Employers in many fields are making it harder to save enough money to retire. That makes retirement planning a lot more difficult.
A study by consultants Towers Watson found that the value of total retirement benefits provided to new salaried employees between 1998 and 2008 in the eight industries it surveyed declined by 19 percent, from 7.88 percent of pay to 6.36 percent. Total retirement benefits include defined benefit (old-fashioned pension plans) and defined contribution (401(k) plans, retiree medical and retiree life insurance plans).
Employees in the retail and wholesale industries took the biggest hit to their retirement plans, dropping 33 percent, from 5.72 percent of pay to 3.82 percent. Service industry workers were the only group to see their retirement benefits increase -- from 4.16 percent of pay to 4.3 percent of pay, an increase of 3 percent. Not great, but better than the rest of us are doing.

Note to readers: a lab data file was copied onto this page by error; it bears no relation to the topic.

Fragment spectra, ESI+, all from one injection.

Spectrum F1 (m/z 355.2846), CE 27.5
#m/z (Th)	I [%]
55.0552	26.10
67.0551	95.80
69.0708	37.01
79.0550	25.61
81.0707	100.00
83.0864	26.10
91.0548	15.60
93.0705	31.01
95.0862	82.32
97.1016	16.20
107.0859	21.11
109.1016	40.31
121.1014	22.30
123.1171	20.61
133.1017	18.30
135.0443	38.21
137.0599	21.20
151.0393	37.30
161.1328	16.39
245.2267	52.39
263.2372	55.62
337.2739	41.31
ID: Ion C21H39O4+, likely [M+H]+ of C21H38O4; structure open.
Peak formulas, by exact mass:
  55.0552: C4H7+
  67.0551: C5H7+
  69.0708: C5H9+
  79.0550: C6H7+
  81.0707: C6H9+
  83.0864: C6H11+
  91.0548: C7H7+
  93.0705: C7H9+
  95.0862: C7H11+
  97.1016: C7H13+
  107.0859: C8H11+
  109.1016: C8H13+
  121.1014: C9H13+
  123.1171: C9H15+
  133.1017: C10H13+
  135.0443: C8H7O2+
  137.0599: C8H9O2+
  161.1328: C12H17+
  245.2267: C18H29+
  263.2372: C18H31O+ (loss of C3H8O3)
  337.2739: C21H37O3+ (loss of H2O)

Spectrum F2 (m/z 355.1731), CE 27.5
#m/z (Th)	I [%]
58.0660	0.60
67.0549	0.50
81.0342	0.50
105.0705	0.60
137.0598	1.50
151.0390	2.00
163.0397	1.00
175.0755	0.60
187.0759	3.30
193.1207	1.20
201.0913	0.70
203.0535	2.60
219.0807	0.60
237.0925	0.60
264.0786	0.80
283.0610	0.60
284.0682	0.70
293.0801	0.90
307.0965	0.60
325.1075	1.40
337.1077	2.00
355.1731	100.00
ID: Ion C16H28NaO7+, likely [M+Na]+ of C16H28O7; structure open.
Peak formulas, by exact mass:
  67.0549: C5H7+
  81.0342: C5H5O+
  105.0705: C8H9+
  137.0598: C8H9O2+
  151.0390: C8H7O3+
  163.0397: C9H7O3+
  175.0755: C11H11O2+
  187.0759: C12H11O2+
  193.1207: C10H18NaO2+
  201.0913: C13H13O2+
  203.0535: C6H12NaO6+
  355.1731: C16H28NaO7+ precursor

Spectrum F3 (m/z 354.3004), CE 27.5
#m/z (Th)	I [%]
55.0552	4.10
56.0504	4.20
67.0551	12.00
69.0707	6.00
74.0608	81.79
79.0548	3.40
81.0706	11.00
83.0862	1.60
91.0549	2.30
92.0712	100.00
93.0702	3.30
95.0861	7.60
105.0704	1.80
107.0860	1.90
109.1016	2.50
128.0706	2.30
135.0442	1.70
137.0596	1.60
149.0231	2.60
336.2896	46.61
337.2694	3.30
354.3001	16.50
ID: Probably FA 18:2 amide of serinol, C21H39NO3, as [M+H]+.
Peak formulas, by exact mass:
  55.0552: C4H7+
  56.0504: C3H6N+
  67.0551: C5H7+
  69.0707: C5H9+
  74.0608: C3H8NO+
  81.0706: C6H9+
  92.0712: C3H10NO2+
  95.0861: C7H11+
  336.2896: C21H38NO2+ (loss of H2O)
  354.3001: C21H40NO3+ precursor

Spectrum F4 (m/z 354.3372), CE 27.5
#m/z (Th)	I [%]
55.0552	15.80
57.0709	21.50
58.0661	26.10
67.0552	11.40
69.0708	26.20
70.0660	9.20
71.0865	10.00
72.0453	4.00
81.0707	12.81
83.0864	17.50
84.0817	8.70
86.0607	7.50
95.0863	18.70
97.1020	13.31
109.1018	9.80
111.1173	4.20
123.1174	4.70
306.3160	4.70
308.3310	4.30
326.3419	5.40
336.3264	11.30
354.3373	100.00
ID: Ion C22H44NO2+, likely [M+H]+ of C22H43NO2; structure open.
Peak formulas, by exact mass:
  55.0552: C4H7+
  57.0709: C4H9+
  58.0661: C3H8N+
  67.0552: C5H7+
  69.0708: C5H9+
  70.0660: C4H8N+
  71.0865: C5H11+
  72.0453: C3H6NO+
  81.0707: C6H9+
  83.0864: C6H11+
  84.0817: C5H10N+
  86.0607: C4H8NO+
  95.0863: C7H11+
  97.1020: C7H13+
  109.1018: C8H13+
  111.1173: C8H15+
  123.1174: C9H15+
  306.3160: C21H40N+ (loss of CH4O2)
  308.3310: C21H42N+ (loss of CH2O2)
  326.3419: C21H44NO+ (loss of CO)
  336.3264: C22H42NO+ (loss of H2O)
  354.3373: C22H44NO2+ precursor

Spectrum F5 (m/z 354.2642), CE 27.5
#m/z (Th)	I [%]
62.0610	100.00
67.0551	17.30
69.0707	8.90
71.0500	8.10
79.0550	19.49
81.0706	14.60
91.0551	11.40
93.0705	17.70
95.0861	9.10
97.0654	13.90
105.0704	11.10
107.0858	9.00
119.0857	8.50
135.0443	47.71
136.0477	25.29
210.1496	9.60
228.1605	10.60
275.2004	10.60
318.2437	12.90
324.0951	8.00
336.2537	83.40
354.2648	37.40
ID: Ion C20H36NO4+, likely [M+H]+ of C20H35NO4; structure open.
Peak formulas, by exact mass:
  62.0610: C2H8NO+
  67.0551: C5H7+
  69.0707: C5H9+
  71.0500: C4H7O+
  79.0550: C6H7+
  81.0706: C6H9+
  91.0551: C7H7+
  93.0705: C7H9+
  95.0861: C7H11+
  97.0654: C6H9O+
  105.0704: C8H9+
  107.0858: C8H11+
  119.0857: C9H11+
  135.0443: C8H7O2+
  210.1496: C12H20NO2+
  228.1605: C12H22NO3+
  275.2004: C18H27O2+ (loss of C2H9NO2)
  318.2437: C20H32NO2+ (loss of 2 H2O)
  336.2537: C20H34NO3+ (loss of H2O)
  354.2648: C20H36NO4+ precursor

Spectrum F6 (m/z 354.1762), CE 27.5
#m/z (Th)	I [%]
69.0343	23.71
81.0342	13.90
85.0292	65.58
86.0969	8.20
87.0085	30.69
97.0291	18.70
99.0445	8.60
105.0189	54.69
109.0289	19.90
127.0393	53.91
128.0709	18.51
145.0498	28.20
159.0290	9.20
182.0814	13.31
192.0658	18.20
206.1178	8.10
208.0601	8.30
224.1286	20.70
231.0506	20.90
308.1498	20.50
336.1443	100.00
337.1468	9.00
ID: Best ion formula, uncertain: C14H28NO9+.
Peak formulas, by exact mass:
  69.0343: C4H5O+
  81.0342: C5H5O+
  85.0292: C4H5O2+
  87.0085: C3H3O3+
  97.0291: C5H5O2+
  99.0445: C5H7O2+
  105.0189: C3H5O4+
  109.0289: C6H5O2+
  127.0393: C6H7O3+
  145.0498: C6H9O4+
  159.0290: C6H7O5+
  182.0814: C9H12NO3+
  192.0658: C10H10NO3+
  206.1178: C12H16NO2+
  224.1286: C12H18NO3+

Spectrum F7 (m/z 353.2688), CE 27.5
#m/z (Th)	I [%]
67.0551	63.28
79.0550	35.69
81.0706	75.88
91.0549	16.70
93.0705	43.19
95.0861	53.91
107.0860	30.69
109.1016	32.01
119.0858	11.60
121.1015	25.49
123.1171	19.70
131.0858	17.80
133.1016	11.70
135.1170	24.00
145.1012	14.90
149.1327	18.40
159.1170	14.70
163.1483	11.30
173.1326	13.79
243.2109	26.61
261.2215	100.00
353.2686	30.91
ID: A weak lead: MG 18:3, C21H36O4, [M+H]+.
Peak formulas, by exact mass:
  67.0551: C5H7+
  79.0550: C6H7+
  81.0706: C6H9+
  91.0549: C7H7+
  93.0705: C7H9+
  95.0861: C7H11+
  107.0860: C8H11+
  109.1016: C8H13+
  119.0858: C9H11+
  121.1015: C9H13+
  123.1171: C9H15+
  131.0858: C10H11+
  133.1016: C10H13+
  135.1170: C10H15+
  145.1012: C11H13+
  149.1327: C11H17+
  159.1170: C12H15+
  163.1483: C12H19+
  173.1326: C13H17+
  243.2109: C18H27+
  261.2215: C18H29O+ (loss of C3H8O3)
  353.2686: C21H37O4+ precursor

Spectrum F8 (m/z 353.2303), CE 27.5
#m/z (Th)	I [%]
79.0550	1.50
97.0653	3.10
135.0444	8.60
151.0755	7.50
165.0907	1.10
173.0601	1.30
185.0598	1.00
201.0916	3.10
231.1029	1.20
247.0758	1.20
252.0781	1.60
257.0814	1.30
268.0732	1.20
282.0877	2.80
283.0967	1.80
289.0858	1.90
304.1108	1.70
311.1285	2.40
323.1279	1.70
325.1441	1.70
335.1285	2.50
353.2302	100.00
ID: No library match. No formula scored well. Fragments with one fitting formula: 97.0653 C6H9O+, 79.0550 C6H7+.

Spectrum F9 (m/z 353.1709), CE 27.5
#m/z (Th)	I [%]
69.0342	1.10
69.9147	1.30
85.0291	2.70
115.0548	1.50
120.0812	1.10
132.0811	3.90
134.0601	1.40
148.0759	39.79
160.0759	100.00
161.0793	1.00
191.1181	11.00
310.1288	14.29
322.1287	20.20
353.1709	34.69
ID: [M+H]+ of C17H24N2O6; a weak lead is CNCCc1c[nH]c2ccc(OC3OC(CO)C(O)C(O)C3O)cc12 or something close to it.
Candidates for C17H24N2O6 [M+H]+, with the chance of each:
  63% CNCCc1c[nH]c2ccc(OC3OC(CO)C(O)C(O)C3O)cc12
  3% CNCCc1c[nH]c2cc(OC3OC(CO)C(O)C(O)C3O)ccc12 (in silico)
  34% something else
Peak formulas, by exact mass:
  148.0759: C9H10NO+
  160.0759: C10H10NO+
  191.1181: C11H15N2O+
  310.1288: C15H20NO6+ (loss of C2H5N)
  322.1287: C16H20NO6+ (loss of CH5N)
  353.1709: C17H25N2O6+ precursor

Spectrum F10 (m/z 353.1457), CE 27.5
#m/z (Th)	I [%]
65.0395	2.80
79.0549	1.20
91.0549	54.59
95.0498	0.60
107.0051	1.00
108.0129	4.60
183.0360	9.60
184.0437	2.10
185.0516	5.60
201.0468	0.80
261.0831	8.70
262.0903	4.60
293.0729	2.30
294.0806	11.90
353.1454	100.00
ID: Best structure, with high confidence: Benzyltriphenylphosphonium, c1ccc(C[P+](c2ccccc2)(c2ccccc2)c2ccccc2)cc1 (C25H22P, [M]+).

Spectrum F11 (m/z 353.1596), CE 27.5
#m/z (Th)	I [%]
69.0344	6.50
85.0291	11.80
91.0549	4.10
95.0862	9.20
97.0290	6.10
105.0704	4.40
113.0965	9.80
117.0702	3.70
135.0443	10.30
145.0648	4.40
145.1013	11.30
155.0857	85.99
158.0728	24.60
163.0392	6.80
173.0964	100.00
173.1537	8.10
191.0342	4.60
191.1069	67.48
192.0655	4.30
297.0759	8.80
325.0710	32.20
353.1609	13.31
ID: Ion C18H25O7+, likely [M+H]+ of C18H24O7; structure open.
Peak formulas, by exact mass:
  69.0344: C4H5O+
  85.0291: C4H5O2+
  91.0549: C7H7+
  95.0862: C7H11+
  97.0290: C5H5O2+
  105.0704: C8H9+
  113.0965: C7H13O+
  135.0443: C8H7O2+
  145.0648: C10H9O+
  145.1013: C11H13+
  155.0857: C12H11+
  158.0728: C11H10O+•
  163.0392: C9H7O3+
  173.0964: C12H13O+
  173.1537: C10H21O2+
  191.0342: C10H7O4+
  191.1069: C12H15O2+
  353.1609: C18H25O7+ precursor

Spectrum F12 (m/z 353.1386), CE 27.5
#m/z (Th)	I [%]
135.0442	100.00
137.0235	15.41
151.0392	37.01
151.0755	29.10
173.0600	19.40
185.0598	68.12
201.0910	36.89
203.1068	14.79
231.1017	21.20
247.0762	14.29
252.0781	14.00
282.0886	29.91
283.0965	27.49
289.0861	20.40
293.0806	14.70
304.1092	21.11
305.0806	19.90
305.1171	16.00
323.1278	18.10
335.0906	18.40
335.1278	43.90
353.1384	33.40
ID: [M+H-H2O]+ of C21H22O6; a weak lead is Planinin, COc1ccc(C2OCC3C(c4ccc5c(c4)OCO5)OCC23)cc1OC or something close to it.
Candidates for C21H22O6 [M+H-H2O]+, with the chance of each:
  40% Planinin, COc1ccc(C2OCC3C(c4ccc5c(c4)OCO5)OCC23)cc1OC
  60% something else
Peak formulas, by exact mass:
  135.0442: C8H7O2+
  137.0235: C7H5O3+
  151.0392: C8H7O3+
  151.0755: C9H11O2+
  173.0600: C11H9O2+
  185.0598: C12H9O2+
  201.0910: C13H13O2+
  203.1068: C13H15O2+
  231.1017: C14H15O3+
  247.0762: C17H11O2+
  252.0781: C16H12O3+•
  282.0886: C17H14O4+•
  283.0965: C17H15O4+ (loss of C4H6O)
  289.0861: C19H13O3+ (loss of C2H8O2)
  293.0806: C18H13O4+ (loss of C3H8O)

Here are total retirement contributions in 2008 as a percentage of pay in the eight industries surveyed and the amount they have declined (or increased) since 1998:
- Retail and wholesale, 3.82 percent, down 33 percent.
- Manufacturing, 6.35 percent, down 29 percent.
- Energy, natural resources, gas and electric, 9.23 percent, down 24 percent.
- Pharmaceuticals, 9.27 percent, down 13 percent.
- High tech, 5.24 percent, down 10 percent.
- Financial services, 8.28 percent, down 9 percent.
- Health care, 6.1 percent, down 4 percent.
- Services, 4.3 percent, up 3 percent.
Towers Watson says that most of the decline was because companies switched from traditional pensions to 401(k)s and other types of defined contribution plans. Also, the financial crisis in 2007 encouraged companies to contribute even less.
For most people, the bottom line is this: Contribute at least enough to your 401(k) to force your employer to kick in the maximum match it offers. Otherwise, you are leaving money on the table and who can afford to do that?